Fred Bauters | February 1, 2017
Tim Machan believes the English language is far more than the order of letters and words.
It’s the highly personal, situational expressions we use to convey our ideas and feelings. It’s how we connect with or distance ourselves from everyone around us. We use it to define ourselves.
Machan, a professor in Notre Dame’s Department of English and fellow of the Medieval Institute, has spent 30 years researching and teaching English in its many forms and functions. His journey has pulled him further from grammatical conventions into how people around the world use English in their daily lives. He went in-depth for his 2013 book, What is English? And Why Should We Care?, to understand how the changing global landscape has and will be changed by English.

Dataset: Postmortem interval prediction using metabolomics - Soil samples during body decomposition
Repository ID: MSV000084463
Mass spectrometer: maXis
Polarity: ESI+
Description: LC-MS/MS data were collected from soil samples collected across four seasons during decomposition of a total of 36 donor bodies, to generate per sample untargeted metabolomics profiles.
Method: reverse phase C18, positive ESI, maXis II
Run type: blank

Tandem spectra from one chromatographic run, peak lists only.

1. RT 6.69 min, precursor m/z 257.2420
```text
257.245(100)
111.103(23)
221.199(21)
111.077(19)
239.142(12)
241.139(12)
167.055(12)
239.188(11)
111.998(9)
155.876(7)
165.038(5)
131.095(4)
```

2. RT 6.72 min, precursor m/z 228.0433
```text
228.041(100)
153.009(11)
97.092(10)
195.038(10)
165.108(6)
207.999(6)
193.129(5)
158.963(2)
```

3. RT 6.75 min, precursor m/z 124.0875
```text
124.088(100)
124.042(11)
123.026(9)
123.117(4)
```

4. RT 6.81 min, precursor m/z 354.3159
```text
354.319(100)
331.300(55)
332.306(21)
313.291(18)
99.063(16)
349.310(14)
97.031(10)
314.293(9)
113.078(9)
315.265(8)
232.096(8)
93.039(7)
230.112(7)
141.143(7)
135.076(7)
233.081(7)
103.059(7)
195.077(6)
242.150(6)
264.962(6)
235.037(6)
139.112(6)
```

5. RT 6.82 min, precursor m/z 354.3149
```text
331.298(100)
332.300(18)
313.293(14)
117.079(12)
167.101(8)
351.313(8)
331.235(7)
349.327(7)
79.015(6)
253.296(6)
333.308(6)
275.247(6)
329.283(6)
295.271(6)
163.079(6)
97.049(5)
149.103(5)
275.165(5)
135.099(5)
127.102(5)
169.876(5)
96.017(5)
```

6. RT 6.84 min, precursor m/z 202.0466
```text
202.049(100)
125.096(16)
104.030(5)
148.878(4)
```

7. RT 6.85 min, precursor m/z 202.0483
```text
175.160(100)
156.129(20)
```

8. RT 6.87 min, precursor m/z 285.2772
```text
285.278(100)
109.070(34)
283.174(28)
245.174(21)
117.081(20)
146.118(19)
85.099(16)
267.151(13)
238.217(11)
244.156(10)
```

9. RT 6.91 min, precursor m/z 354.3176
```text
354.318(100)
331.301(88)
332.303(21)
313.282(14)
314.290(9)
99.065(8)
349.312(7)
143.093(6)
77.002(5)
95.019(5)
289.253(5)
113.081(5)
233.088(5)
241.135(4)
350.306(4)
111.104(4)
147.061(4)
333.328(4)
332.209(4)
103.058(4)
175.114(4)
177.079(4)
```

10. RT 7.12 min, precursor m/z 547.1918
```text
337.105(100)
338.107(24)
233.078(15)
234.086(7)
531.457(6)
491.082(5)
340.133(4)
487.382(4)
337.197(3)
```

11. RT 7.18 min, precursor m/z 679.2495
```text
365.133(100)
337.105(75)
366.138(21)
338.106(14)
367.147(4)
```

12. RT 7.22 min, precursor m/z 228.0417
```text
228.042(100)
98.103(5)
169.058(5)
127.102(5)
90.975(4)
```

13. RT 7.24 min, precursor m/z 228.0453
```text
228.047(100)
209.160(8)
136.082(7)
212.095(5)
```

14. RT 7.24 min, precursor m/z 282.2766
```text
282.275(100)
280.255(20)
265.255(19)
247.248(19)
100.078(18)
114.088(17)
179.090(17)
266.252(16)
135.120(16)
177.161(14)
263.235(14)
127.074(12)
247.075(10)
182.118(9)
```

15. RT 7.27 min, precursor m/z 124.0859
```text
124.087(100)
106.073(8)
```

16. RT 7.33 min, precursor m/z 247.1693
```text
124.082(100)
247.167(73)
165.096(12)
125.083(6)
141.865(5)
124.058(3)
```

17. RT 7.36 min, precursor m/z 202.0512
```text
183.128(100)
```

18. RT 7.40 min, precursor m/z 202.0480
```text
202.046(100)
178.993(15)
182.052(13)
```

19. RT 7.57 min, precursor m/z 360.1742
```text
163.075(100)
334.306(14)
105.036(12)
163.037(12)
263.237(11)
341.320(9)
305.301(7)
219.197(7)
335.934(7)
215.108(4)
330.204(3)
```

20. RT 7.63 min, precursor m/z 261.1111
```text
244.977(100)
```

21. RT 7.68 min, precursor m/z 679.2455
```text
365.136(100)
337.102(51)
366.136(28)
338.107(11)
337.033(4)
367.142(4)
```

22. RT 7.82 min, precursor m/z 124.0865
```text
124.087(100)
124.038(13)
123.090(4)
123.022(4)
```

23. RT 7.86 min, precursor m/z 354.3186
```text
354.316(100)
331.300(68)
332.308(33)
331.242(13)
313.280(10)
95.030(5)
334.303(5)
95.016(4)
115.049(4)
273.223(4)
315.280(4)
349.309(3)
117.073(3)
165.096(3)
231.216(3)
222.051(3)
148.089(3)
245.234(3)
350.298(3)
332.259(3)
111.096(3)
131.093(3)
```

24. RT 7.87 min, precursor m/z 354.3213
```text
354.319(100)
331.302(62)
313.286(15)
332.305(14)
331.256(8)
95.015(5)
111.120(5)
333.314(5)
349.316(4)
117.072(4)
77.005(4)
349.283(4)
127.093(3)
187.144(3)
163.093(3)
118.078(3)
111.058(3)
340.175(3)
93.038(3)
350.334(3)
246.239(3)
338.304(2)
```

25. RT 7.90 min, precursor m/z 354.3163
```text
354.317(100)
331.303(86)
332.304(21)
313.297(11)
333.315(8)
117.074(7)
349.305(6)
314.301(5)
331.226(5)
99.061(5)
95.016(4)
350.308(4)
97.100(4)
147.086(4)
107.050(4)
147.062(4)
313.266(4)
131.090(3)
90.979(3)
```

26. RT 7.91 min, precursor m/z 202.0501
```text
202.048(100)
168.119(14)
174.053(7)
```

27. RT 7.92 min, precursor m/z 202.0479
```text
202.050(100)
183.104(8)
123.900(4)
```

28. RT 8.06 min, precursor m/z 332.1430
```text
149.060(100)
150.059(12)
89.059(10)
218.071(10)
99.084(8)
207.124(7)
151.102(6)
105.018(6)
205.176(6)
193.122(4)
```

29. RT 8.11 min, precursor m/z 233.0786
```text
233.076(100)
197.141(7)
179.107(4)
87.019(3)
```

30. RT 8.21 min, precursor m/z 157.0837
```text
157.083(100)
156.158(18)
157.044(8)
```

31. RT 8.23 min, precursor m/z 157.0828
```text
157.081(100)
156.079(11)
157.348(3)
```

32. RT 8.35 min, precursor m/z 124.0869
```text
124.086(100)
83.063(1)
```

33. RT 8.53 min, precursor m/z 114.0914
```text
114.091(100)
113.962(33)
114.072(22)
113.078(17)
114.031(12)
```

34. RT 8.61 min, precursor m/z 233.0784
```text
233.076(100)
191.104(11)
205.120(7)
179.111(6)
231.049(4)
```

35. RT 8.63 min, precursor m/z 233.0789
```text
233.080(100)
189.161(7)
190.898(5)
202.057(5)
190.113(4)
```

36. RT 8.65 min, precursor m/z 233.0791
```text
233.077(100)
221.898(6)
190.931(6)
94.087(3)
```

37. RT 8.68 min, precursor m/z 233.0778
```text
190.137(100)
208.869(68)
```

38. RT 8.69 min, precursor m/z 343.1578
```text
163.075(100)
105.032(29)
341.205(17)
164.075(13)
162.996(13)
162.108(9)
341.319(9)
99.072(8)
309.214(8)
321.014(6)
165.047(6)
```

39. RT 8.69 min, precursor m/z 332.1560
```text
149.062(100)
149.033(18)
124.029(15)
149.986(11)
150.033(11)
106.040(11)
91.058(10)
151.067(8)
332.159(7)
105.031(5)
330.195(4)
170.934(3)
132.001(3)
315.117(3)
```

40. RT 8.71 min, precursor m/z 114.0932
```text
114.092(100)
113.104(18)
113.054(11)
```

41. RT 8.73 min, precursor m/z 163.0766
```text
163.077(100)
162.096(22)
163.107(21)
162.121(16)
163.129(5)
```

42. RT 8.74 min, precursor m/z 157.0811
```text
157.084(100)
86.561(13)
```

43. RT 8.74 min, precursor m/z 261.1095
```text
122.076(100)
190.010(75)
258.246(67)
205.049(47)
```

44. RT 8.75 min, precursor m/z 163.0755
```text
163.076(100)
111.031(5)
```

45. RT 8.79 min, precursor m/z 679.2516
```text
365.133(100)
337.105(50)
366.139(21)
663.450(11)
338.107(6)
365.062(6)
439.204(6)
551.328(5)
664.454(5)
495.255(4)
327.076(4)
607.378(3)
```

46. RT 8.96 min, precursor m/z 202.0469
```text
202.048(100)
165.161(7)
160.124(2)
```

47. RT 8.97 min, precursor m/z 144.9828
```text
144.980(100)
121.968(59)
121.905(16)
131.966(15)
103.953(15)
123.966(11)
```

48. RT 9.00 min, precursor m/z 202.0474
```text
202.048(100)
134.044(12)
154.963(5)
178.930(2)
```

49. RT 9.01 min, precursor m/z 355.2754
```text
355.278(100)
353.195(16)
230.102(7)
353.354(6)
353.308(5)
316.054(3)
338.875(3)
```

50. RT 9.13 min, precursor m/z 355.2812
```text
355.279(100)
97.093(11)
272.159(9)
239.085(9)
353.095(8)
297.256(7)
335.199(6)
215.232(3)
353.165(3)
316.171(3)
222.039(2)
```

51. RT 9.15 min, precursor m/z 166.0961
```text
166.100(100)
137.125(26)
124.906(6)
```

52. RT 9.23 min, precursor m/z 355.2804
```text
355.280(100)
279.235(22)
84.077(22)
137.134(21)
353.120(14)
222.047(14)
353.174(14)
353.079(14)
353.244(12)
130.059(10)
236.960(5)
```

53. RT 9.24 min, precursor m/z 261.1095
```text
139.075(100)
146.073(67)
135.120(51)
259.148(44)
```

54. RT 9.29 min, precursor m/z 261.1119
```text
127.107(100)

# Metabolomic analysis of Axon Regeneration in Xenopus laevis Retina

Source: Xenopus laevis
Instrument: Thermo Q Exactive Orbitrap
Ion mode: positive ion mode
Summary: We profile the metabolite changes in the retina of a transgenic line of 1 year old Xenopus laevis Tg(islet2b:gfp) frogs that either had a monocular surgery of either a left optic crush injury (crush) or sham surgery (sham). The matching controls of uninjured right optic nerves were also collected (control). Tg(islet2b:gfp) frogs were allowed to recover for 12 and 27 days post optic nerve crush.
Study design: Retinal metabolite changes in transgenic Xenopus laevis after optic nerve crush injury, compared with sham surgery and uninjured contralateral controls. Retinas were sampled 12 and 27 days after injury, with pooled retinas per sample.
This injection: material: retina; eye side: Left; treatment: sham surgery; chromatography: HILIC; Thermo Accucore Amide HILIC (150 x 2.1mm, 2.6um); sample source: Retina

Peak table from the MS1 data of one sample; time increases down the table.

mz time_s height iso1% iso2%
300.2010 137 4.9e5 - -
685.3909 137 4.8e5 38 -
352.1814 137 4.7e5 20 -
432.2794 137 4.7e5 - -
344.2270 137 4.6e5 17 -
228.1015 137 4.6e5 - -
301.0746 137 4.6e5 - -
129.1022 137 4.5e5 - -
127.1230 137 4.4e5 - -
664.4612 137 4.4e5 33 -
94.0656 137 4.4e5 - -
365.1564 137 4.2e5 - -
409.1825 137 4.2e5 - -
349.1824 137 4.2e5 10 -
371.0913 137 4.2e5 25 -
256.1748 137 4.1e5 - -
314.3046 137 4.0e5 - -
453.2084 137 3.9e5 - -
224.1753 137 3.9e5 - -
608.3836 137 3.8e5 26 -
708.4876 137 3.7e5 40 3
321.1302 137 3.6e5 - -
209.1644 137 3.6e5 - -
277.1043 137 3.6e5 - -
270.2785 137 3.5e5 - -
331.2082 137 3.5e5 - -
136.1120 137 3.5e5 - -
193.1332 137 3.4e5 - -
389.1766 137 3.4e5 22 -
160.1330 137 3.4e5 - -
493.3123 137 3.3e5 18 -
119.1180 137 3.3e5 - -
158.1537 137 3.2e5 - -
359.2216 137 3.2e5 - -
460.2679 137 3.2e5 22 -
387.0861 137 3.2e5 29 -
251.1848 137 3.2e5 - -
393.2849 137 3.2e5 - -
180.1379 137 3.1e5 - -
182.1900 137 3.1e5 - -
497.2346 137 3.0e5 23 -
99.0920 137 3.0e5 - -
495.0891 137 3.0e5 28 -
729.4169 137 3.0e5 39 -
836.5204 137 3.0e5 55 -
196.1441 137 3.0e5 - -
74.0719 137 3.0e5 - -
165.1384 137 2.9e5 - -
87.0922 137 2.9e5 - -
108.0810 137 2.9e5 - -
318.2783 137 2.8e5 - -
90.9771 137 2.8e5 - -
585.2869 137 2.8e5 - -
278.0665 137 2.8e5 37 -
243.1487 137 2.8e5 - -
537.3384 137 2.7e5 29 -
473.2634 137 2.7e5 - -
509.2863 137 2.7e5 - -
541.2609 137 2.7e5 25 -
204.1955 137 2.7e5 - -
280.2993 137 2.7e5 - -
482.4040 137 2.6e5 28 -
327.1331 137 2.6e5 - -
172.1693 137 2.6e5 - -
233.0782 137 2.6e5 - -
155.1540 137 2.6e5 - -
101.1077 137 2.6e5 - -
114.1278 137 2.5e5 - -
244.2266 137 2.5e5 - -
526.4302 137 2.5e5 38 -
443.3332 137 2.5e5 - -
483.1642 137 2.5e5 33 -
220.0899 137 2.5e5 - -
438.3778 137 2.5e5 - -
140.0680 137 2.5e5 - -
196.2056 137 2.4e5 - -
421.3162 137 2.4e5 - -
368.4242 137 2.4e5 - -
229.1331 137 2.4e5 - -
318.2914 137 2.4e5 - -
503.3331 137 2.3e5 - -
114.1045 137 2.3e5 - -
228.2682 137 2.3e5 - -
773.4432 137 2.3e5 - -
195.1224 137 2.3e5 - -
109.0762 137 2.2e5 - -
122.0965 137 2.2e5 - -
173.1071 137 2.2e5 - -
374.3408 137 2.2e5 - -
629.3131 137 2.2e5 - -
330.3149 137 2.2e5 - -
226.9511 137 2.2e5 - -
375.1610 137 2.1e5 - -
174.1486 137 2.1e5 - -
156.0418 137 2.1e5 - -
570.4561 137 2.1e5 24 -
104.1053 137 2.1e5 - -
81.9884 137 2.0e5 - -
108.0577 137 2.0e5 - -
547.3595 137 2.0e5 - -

He uses the history of how English has been used—such as a story about his grandfather coming to the United States from Poland in the 1900s—as an instrument to illuminate the impact of the language.
Machan’s grandfather was part of a major influx of immigrants finding work in the automobile and other industries. The Ford Motor Co. set up its own English school to train its massive new workforce. Ford wanted to improve facility safety through communication and the immigrants wanted to become more American.
But through the promise of language, Machan points out, Ford crafted a dream for the workers that was unattainable.
“Workers thought they could be wealthy like those who got the office jobs, but the only ones who did were natives, Brits, or Germans,” he said. “They all had competing senses of what English is and what you can do with it. Workers believed that if they got a new accent, they’d get a new job. But accents aren’t easily changed, and we all get jobs, or not, for more than just our accents.”